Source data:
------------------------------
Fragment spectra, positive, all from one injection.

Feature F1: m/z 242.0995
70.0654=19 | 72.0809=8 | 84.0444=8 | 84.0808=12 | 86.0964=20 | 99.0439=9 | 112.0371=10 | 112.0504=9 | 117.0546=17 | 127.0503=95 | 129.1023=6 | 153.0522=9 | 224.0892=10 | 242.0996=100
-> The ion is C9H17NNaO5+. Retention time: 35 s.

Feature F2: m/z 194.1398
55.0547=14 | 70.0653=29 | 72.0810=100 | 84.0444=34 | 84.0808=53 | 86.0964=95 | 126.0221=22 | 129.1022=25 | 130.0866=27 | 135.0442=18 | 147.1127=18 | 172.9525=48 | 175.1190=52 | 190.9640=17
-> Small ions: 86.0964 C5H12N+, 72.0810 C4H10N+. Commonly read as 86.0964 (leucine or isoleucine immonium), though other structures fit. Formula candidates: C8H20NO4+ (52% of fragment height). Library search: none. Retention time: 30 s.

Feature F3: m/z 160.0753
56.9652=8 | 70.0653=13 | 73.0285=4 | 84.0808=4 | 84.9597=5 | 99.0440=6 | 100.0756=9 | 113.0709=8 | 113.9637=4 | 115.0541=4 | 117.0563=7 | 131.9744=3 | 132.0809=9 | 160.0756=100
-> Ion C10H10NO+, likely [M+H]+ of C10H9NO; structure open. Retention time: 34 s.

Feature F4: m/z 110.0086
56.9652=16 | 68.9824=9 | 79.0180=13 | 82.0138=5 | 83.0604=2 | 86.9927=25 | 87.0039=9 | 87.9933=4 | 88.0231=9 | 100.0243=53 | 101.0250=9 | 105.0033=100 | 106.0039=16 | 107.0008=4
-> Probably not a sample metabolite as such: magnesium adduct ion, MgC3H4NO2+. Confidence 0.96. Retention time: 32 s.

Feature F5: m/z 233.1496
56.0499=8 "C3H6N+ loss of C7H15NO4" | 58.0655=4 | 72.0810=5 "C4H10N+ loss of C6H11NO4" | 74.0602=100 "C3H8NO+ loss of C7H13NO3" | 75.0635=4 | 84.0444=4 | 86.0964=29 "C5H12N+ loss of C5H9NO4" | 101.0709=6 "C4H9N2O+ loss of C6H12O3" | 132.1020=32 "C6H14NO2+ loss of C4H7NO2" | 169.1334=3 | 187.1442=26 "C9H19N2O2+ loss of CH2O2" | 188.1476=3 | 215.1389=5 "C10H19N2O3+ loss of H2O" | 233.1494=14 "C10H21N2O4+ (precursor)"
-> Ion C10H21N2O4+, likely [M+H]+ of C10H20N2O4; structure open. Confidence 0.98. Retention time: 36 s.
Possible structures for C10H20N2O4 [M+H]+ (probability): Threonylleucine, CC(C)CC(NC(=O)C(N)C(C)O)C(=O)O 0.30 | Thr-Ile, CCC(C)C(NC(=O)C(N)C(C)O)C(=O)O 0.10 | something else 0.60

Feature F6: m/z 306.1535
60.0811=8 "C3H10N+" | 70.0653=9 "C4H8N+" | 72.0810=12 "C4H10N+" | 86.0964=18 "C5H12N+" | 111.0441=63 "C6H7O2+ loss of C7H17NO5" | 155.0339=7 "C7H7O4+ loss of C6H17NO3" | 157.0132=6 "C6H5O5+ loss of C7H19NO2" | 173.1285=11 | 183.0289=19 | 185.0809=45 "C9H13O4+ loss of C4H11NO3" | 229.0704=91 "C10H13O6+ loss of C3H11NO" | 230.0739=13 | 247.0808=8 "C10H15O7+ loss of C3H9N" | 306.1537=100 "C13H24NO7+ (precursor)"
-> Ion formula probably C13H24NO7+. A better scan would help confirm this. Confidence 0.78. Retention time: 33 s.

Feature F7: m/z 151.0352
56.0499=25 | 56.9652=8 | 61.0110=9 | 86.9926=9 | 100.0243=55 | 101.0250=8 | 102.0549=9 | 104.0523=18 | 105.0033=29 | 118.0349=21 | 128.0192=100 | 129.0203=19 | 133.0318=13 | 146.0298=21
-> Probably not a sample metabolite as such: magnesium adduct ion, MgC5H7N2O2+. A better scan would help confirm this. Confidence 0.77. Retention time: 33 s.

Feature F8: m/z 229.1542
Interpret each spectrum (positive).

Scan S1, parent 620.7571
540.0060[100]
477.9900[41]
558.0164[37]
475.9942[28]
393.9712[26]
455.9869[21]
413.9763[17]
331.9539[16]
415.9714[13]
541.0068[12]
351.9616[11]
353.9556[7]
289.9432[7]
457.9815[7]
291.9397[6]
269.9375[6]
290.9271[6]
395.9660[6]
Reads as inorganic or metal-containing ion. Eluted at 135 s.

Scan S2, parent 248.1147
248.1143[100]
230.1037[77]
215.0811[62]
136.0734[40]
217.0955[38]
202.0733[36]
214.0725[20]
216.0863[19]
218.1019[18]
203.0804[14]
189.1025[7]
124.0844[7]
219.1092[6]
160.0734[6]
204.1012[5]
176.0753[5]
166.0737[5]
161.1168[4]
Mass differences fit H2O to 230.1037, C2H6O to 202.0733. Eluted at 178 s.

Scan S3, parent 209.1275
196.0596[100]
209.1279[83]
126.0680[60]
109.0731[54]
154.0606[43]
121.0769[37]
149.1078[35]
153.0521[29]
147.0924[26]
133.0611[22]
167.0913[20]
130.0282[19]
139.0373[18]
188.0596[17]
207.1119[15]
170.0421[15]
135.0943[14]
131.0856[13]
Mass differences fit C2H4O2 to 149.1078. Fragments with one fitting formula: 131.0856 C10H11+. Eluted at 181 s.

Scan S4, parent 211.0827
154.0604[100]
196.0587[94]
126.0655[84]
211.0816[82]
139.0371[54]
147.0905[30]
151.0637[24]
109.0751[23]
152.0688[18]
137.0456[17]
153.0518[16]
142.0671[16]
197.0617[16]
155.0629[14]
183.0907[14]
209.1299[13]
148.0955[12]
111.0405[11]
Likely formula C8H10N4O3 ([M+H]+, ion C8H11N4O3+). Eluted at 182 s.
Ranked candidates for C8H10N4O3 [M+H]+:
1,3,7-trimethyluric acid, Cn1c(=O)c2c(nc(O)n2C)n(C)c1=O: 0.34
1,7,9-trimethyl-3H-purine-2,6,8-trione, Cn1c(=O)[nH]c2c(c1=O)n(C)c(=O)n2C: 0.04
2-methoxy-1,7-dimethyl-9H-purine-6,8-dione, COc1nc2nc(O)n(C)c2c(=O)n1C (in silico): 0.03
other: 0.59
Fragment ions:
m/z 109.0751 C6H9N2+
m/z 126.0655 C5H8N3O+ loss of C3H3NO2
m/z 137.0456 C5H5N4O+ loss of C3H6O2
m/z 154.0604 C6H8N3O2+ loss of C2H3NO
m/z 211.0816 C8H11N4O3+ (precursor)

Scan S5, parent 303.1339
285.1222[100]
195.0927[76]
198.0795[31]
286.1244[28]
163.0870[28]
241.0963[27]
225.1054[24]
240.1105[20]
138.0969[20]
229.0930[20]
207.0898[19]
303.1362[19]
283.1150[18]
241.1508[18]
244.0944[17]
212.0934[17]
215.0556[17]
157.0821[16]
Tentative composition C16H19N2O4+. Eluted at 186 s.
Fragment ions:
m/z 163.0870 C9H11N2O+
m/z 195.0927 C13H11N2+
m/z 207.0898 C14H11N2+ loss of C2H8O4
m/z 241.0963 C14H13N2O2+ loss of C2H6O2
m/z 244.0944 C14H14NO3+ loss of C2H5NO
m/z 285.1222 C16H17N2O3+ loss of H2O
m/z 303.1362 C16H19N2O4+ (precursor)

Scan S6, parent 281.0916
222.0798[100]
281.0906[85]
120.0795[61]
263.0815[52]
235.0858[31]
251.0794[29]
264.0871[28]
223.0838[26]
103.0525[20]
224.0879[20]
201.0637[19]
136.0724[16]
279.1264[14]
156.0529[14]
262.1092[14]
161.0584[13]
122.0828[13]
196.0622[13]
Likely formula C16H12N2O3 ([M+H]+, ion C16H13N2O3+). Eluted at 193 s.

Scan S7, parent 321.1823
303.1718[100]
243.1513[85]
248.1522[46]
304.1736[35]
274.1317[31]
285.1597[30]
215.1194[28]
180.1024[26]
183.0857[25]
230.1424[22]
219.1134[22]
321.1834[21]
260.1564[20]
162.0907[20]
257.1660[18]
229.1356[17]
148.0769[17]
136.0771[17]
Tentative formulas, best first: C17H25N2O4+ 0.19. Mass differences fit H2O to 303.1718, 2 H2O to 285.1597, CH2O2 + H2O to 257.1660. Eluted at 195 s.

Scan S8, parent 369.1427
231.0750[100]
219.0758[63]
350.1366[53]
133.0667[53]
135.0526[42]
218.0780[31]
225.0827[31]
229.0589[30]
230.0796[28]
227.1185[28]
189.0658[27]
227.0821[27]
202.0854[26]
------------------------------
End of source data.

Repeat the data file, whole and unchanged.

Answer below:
Fragment spectra, positive, all from one injection.

Feature F1: m/z 242.0995
70.0654=19 | 72.0809=8 | 84.0444=8 | 84.0808=12 | 86.0964=20 | 99.0439=9 | 112.0371=10 | 112.0504=9 | 117.0546=17 | 127.0503=95 | 129.1023=6 | 153.0522=9 | 224.0892=10 | 242.0996=100
-> The ion is C9H17NNaO5+. Retention time: 35 s.

Feature F2: m/z 194.1398
55.0547=14 | 70.0653=29 | 72.0810=100 | 84.0444=34 | 84.0808=53 | 86.0964=95 | 126.0221=22 | 129.1022=25 | 130.0866=27 | 135.0442=18 | 147.1127=18 | 172.9525=48 | 175.1190=52 | 190.9640=17
-> Small ions: 86.0964 C5H12N+, 72.0810 C4H10N+. Commonly read as 86.0964 (leucine or isoleucine immonium), though other structures fit. Formula candidates: C8H20NO4+ (52% of fragment height). Library search: none. Retention time: 30 s.

Feature F3: m/z 160.0753
56.9652=8 | 70.0653=13 | 73.0285=4 | 84.0808=4 | 84.9597=5 | 99.0440=6 | 100.0756=9 | 113.0709=8 | 113.9637=4 | 115.0541=4 | 117.0563=7 | 131.9744=3 | 132.0809=9 | 160.0756=100
-> Ion C10H10NO+, likely [M+H]+ of C10H9NO; structure open. Retention time: 34 s.

Feature F4: m/z 110.0086
56.9652=16 | 68.9824=9 | 79.0180=13 | 82.0138=5 | 83.0604=2 | 86.9927=25 | 87.0039=9 | 87.9933=4 | 88.0231=9 | 100.0243=53 | 101.0250=9 | 105.0033=100 | 106.0039=16 | 107.0008=4
-> Probably not a sample metabolite as such: magnesium adduct ion, MgC3H4NO2+. Confidence 0.96. Retention time: 32 s.

Feature F5: m/z 233.1496
56.0499=8 "C3H6N+ loss of C7H15NO4" | 58.0655=4 | 72.0810=5 "C4H10N+ loss of C6H11NO4" | 74.0602=100 "C3H8NO+ loss of C7H13NO3" | 75.0635=4 | 84.0444=4 | 86.0964=29 "C5H12N+ loss of C5H9NO4" | 101.0709=6 "C4H9N2O+ loss of C6H12O3" | 132.1020=32 "C6H14NO2+ loss of C4H7NO2" | 169.1334=3 | 187.1442=26 "C9H19N2O2+ loss of CH2O2" | 188.1476=3 | 215.1389=5 "C10H19N2O3+ loss of H2O" | 233.1494=14 "C10H21N2O4+ (precursor)"
-> Ion C10H21N2O4+, likely [M+H]+ of C10H20N2O4; structure open. Confidence 0.98. Retention time: 36 s.
Possible structures for C10H20N2O4 [M+H]+ (probability): Threonylleucine, CC(C)CC(NC(=O)C(N)C(C)O)C(=O)O 0.30 | Thr-Ile, CCC(C)C(NC(=O)C(N)C(C)O)C(=O)O 0.10 | something else 0.60

Feature F6: m/z 306.1535
60.0811=8 "C3H10N+" | 70.0653=9 "C4H8N+" | 72.0810=12 "C4H10N+" | 86.0964=18 "C5H12N+" | 111.0441=63 "C6H7O2+ loss of C7H17NO5" | 155.0339=7 "C7H7O4+ loss of C6H17NO3" | 157.0132=6 "C6H5O5+ loss of C7H19NO2" | 173.1285=11 | 183.0289=19 | 185.0809=45 "C9H13O4+ loss of C4H11NO3" | 229.0704=91 "C10H13O6+ loss of C3H11NO" | 230.0739=13 | 247.0808=8 "C10H15O7+ loss of C3H9N" | 306.1537=100 "C13H24NO7+ (precursor)"
-> Ion formula probably C13H24NO7+. A better scan would help confirm this. Confidence 0.78. Retention time: 33 s.

Feature F7: m/z 151.0352
56.0499=25 | 56.9652=8 | 61.0110=9 | 86.9926=9 | 100.0243=55 | 101.0250=8 | 102.0549=9 | 104.0523=18 | 105.0033=29 | 118.0349=21 | 128.0192=100 | 129.0203=19 | 133.0318=13 | 146.0298=21
-> Probably not a sample metabolite as such: magnesium adduct ion, MgC5H7N2O2+. A better scan would help confirm this. Confidence 0.77. Retention time: 33 s.

Feature F8: m/z 229.1542
Interpret each spectrum (positive).

Scan S1, parent 620.7571
540.0060[100]
477.9900[41]
558.0164[37]
475.9942[28]
393.9712[26]
455.9869[21]
413.9763[17]
331.9539[16]
415.9714[13]
541.0068[12]
351.9616[11]
353.9556[7]
289.9432[7]
457.9815[7]
291.9397[6]
269.9375[6]
290.9271[6]
395.9660[6]
Reads as inorganic or metal-containing ion. Eluted at 135 s.

Scan S2, parent 248.1147
248.1143[100]
230.1037[77]
215.0811[62]
136.0734[40]
217.0955[38]
202.0733[36]
214.0725[20]
216.0863[19]
218.1019[18]
203.0804[14]
189.1025[7]
124.0844[7]
219.1092[6]
160.0734[6]
204.1012[5]
176.0753[5]
166.0737[5]
161.1168[4]
Mass differences fit H2O to 230.1037, C2H6O to 202.0733. Eluted at 178 s.

Scan S3, parent 209.1275
196.0596[100]
209.1279[83]
126.0680[60]
109.0731[54]
154.0606[43]
121.0769[37]
149.1078[35]
153.0521[29]
147.0924[26]
133.0611[22]
167.0913[20]
130.0282[19]
139.0373[18]
188.0596[17]
207.1119[15]
170.0421[15]
135.0943[14]
131.0856[13]
Mass differences fit C2H4O2 to 149.1078. Fragments with one fitting formula: 131.0856 C10H11+. Eluted at 181 s.

Scan S4, parent 211.0827
154.0604[100]
196.0587[94]
126.0655[84]
211.0816[82]
139.0371[54]
147.0905[30]
151.0637[24]
109.0751[23]
152.0688[18]
137.0456[17]
153.0518[16]
142.0671[16]
197.0617[16]
155.0629[14]
183.0907[14]
209.1299[13]
148.0955[12]
111.0405[11]
Likely formula C8H10N4O3 ([M+H]+, ion C8H11N4O3+). Eluted at 182 s.
Ranked candidates for C8H10N4O3 [M+H]+:
1,3,7-trimethyluric acid, Cn1c(=O)c2c(nc(O)n2C)n(C)c1=O: 0.34
1,7,9-trimethyl-3H-purine-2,6,8-trione, Cn1c(=O)[nH]c2c(c1=O)n(C)c(=O)n2C: 0.04
2-methoxy-1,7-dimethyl-9H-purine-6,8-dione, COc1nc2nc(O)n(C)c2c(=O)n1C (in silico): 0.03
other: 0.59
Fragment ions:
m/z 109.0751 C6H9N2+
m/z 126.0655 C5H8N3O+ loss of C3H3NO2
m/z 137.0456 C5H5N4O+ loss of C3H6O2
m/z 154.0604 C6H8N3O2+ loss of C2H3NO
m/z 211.0816 C8H11N4O3+ (precursor)

Scan S5, parent 303.1339
285.1222[100]
195.0927[76]
198.0795[31]
286.1244[28]
163.0870[28]
241.0963[27]
225.1054[24]
240.1105[20]
138.0969[20]
229.0930[20]
207.0898[19]
303.1362[19]
283.1150[18]
241.1508[18]
244.0944[17]
212.0934[17]
215.0556[17]
157.0821[16]
Tentative composition C16H19N2O4+. Eluted at 186 s.
Fragment ions:
m/z 163.0870 C9H11N2O+
m/z 195.0927 C13H11N2+
m/z 207.0898 C14H11N2+ loss of C2H8O4
m/z 241.0963 C14H13N2O2+ loss of C2H6O2
m/z 244.0944 C14H14NO3+ loss of C2H5NO
m/z 285.1222 C16H17N2O3+ loss of H2O
m/z 303.1362 C16H19N2O4+ (precursor)

Scan S6, parent 281.0916
222.0798[100]
281.0906[85]
120.0795[61]
263.0815[52]
235.0858[31]
251.0794[29]
264.0871[28]
223.0838[26]
103.0525[20]
224.0879[20]
201.0637[19]
136.0724[16]
279.1264[14]
156.0529[14]
262.1092[14]
161.0584[13]
122.0828[13]
196.0622[13]
Likely formula C16H12N2O3 ([M+H]+, ion C16H13N2O3+). Eluted at 193 s.

Scan S7, parent 321.1823
303.1718[100]
243.1513[85]
248.1522[46]
304.1736[35]
274.1317[31]
285.1597[30]
215.1194[28]
180.1024[26]
183.0857[25]
230.1424[22]
219.1134[22]
321.1834[21]
260.1564[20]
162.0907[20]
257.1660[18]
229.1356[17]
148.0769[17]
136.0771[17]
Tentative formulas, best first: C17H25N2O4+ 0.19. Mass differences fit H2O to 303.1718, 2 H2O to 285.1597, CH2O2 + H2O to 257.1660. Eluted at 195 s.

Scan S8, parent 369.1427
231.0750[100]
219.0758[63]
350.1366[53]
133.0667[53]
135.0526[42]
218.0780[31]
225.0827[31]
229.0589[30]
230.0796[28]
227.1185[28]
189.0658[27]
227.0821[27]
202.0854[26]